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Drug Saf. 2000 Feb;22(2):161-8.

Incidence and costs of adverse drug reactions during hospitalisation: computerised monitoring versus stimulated spontaneous reporting.

Author information

1
Department of Experimental and Clinical Pharmacology and Toxicology, University of Erlangen-Nuremberg, Erlangen, Germany. harald.dormann@med1.med.uni-erlangen.de

Abstract

OBJECTIVE:

To implement a computer-based adverse drug reaction monitoring system and compare its results with those of stimulated spontaneous reporting, and to assess the excess lengths of stay and costs of patients with verified adverse drug reactions.

DESIGN:

A prospective cohort study was used to assess the efficacy of computer-based monitoring, and case-matching was used to assess excess length of stay and costs.

SETTING:

This was a study of all patients admitted to a medical ward of a university hospital in Germany between June and December 1997.

PATIENTS AND PARTICIPANTS:

379 patients were included, most of whom had infectious, gastrointestinal or liver diseases, or sleep apnoea syndrome. Patients admitted because of adverse drug reactions were excluded.

METHODS:

All automatically generated laboratory signals and reports were evaluated by a team consisting of a clinical pharmacologist, a clinician and a pharmacist for their likelihood of being an adverse drug reaction. They were classified by severity and causality. For verified adverse drug reactions, control patients with similar primary diagnosis, age, gender and time of admission but without adverse drug reactions were matched to the cases in order to assess the excess length of hospitalisation caused by an adverse drug reaction.

RESULTS:

Adverse drug reactions were detected in 12% of patients by the computer-based monitoring system and stimulated spontaneous reporting together (46 adverse reactions in 45 patients) during 1718 treatment days. Computer-based monitoring identified adverse drug reactions in 34 cases, and stimulated spontaneous reporting in 17 cases. Only 5 adverse drug reactions were detected by both methods. The relative sensitivity of computer-based monitoring was 74% (relative specificity 75%), and that of stimulated spontaneous reporting was 37% (relative specificity 98%). All 3 serious adverse drug reactions were detected by computer-based monitoring, but only 2 out of the 3 were detected by stimulated spontaneous reporting. The percentage of automatically generated laboratory signals associated with an adverse drug reaction (positive predictive value) was 13%. The mean excess length of stay was 3.5 days per adverse drug reaction. 48% of adverse reactions were predictable and detected solely by computer-based monitoring. Therefore, the potential for savings on this ward from the introduction of computer-based monitoring can be calculated as EUR56 200/year ($US59 600/year) [ 1999 values].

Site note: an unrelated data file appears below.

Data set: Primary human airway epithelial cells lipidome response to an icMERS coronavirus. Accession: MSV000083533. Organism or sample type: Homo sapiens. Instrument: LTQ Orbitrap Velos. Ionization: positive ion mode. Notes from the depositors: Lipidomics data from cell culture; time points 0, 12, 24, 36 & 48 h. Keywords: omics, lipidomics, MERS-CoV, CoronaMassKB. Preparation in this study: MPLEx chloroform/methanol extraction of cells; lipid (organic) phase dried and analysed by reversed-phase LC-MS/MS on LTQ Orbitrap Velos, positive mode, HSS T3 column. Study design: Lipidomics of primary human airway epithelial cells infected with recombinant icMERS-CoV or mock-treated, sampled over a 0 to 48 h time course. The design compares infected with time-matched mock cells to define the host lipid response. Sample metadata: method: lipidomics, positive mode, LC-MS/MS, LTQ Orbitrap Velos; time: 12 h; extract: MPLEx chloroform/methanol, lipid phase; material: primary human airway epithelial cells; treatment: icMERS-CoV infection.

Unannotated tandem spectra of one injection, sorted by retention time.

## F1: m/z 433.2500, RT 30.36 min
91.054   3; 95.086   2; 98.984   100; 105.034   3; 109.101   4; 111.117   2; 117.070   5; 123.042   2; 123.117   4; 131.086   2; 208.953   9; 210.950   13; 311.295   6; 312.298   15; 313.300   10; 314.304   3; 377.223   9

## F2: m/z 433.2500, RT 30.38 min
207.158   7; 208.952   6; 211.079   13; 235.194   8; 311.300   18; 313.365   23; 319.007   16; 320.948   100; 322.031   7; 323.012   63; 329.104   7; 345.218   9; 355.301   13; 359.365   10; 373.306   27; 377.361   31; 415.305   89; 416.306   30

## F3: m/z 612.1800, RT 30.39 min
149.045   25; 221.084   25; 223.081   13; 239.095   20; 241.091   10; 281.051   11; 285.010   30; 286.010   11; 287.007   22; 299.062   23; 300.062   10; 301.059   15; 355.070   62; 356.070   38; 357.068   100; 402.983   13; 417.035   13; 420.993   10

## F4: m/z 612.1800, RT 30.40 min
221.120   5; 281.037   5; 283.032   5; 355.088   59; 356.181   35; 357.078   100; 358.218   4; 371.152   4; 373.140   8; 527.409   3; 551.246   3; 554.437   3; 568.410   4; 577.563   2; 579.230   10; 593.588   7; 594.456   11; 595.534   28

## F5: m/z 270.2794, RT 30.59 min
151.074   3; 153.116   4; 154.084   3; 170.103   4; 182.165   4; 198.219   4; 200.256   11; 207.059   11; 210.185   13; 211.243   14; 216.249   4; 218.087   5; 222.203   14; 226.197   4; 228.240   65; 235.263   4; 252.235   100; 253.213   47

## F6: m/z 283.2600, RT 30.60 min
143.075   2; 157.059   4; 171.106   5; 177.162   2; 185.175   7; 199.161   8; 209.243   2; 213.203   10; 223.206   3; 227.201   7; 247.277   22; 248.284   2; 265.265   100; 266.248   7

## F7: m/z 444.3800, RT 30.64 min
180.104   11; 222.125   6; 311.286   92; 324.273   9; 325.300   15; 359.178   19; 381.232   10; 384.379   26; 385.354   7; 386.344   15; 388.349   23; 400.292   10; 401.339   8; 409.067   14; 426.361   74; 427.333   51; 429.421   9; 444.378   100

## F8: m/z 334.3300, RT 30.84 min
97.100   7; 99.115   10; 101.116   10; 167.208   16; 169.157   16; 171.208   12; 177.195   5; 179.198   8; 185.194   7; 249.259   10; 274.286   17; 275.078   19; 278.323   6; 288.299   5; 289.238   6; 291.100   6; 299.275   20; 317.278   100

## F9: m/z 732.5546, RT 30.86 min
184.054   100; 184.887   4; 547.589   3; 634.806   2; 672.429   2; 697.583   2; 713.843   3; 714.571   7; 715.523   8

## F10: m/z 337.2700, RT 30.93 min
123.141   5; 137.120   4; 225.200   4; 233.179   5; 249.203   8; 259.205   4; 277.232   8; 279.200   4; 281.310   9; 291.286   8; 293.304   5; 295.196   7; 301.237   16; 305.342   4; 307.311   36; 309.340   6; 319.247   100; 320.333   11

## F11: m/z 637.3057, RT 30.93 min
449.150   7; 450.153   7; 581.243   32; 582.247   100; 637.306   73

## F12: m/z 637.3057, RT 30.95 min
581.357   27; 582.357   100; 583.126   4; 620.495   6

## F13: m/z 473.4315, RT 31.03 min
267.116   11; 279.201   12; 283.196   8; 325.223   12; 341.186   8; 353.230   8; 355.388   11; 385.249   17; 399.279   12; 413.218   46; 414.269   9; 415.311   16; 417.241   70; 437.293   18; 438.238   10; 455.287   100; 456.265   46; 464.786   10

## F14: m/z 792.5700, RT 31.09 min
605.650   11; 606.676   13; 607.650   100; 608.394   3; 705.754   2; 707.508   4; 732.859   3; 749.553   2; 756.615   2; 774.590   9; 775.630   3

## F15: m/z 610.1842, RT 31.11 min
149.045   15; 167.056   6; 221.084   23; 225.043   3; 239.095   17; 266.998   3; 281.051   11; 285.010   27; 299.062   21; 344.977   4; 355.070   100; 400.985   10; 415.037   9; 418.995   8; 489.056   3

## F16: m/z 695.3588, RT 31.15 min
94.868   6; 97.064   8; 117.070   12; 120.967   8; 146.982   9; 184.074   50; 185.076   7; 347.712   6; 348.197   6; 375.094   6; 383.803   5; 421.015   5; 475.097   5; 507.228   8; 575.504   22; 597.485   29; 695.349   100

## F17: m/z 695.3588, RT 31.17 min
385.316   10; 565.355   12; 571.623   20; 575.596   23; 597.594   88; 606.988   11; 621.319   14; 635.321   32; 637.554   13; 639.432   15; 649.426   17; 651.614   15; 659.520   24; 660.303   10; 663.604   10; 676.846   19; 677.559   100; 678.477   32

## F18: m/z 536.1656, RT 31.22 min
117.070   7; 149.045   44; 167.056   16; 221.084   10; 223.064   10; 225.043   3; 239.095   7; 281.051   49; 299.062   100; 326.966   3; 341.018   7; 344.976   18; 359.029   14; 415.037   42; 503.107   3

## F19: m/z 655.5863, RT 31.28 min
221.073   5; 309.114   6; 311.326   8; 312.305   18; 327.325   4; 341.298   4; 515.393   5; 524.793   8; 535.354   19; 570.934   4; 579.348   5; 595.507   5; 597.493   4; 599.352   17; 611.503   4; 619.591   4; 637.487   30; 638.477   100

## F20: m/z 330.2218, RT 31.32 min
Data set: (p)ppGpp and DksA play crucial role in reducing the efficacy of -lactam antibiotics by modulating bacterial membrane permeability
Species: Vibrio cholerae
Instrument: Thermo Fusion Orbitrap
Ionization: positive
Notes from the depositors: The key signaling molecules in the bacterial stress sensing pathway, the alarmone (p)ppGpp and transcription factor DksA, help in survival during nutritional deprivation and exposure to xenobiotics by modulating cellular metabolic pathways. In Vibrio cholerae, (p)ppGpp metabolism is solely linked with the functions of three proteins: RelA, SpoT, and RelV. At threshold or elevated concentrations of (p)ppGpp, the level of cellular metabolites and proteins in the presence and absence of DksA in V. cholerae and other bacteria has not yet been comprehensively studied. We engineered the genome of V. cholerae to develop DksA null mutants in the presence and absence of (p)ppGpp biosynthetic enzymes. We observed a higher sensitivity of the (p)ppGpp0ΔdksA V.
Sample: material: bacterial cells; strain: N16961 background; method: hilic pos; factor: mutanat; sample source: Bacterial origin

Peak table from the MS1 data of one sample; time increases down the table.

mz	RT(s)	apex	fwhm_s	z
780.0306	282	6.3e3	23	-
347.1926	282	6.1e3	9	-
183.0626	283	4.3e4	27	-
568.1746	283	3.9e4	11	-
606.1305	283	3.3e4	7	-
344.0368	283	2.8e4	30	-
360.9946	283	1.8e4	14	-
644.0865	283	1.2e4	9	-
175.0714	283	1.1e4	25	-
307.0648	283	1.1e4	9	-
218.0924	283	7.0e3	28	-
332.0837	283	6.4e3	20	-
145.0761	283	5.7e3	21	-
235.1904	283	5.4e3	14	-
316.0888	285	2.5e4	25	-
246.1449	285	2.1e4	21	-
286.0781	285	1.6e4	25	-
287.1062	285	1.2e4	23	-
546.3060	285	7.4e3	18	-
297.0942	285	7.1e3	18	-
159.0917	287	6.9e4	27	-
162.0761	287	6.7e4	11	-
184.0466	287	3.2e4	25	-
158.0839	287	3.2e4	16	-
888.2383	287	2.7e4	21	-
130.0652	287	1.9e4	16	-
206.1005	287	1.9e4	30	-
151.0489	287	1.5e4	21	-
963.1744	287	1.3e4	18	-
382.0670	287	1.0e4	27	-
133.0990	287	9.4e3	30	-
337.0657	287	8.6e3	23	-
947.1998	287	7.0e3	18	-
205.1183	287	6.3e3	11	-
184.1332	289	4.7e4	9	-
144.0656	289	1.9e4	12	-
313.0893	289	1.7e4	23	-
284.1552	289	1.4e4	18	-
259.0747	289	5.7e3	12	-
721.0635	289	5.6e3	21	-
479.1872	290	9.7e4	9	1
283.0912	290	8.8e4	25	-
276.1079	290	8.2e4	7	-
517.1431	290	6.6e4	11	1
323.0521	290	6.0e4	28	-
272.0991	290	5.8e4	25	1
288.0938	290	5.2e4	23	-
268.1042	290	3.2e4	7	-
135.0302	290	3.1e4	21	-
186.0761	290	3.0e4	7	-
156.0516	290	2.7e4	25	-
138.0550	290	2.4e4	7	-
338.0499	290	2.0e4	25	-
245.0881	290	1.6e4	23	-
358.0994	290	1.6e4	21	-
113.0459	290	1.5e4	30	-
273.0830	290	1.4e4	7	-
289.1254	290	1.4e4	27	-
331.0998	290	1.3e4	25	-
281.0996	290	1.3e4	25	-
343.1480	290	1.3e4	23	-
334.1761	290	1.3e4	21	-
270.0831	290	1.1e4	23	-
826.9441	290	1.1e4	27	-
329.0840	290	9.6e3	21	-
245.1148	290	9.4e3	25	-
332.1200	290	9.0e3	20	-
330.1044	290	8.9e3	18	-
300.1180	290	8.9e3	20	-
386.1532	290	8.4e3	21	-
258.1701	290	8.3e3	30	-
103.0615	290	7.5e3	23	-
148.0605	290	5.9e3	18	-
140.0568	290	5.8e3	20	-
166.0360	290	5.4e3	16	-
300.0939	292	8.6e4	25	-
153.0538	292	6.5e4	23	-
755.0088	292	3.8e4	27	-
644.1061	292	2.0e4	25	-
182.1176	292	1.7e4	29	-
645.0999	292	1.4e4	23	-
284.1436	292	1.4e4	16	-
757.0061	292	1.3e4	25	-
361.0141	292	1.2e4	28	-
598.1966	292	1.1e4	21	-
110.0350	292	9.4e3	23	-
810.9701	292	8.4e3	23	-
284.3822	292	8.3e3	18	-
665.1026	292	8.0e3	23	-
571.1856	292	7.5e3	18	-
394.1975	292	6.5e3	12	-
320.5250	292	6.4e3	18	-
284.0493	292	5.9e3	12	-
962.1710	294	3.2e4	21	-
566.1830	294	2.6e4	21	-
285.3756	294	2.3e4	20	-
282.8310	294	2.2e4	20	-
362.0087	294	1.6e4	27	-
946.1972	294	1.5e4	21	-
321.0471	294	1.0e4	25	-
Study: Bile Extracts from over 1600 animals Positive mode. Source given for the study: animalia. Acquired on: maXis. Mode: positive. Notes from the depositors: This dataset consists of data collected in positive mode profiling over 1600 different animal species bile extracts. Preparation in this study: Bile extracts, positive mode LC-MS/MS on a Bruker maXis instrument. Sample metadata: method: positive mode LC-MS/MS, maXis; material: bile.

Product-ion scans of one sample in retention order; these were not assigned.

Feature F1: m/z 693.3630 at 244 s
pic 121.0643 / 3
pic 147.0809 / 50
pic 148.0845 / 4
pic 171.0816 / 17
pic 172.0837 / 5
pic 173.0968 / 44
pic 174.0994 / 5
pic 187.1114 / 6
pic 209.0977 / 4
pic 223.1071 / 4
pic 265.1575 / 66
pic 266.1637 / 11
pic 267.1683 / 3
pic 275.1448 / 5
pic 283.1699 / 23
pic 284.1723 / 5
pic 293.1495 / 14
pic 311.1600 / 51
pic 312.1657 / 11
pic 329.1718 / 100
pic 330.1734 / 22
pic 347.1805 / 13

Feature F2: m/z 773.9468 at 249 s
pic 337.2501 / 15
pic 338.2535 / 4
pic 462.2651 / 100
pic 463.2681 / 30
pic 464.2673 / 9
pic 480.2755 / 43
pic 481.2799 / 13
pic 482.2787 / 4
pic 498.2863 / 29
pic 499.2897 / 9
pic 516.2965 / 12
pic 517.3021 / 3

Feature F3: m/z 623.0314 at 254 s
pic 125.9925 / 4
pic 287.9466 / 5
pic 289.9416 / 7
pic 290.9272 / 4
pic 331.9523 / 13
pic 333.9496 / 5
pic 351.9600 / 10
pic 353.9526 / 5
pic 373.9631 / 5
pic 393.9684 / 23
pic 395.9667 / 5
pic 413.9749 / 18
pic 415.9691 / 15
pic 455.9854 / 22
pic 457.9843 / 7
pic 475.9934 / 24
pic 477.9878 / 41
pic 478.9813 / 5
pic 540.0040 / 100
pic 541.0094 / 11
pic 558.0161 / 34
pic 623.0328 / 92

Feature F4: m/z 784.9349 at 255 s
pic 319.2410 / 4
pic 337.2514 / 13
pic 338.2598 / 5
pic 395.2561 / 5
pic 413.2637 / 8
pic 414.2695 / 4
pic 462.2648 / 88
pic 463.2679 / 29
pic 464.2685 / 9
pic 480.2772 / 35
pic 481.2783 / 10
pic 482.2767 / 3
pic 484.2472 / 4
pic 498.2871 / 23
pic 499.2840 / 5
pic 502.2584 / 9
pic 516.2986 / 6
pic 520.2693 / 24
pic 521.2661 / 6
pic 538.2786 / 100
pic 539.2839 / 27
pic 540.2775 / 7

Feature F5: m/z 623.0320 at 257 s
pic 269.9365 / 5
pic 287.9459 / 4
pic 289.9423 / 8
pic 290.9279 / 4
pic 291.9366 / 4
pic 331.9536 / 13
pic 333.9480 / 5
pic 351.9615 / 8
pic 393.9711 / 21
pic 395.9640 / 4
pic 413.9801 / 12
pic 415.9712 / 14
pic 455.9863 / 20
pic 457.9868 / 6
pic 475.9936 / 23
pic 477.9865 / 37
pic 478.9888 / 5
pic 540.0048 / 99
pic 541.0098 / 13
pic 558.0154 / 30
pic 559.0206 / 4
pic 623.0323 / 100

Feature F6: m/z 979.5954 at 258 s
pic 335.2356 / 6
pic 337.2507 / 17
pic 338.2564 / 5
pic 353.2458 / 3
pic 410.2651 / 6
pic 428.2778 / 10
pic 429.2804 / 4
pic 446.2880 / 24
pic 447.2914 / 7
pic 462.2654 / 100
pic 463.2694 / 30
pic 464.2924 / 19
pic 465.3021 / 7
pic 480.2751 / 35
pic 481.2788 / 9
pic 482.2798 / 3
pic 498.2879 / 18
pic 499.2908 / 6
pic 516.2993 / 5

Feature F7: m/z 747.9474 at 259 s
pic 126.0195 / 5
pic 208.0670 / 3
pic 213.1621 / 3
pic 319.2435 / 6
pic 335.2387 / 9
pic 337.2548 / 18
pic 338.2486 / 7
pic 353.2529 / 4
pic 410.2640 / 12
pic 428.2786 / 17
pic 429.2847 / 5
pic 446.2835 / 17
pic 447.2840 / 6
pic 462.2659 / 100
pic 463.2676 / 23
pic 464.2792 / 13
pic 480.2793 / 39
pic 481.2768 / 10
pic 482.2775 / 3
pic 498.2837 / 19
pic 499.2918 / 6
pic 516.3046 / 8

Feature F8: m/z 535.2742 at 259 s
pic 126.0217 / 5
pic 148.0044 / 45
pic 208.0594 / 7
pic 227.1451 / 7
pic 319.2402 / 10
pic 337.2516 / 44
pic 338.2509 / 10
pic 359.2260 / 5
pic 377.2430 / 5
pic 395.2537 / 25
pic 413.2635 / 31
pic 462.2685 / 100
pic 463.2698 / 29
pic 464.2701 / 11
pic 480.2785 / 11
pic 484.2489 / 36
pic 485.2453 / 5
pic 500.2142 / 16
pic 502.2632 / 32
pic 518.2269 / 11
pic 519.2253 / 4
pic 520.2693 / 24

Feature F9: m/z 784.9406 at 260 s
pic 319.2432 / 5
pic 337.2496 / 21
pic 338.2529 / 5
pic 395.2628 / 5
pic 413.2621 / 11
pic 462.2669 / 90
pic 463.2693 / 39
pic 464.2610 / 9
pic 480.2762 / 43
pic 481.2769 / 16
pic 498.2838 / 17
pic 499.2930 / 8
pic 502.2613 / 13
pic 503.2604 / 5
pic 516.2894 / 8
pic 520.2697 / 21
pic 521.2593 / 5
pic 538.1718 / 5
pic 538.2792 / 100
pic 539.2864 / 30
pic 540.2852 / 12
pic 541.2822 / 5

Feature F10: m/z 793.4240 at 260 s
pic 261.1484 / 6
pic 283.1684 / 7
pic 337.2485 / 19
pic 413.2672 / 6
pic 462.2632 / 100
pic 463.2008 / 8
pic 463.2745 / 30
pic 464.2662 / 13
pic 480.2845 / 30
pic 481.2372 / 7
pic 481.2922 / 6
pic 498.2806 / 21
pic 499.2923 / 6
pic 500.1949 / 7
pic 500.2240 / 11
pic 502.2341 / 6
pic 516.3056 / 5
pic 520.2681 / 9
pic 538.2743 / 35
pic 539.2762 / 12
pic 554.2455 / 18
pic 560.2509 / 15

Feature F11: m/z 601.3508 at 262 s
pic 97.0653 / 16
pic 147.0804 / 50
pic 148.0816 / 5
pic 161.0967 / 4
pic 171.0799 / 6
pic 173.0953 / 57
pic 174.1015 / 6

CONCLUSION:

Computer monitoring is an effective method for improving the detection of adverse drug reactions in inpatients. The excess length of stay and costs caused by adverse drug reactions are substantial and might be considerably reduced by earlier detection.

[Indexed for MEDLINE]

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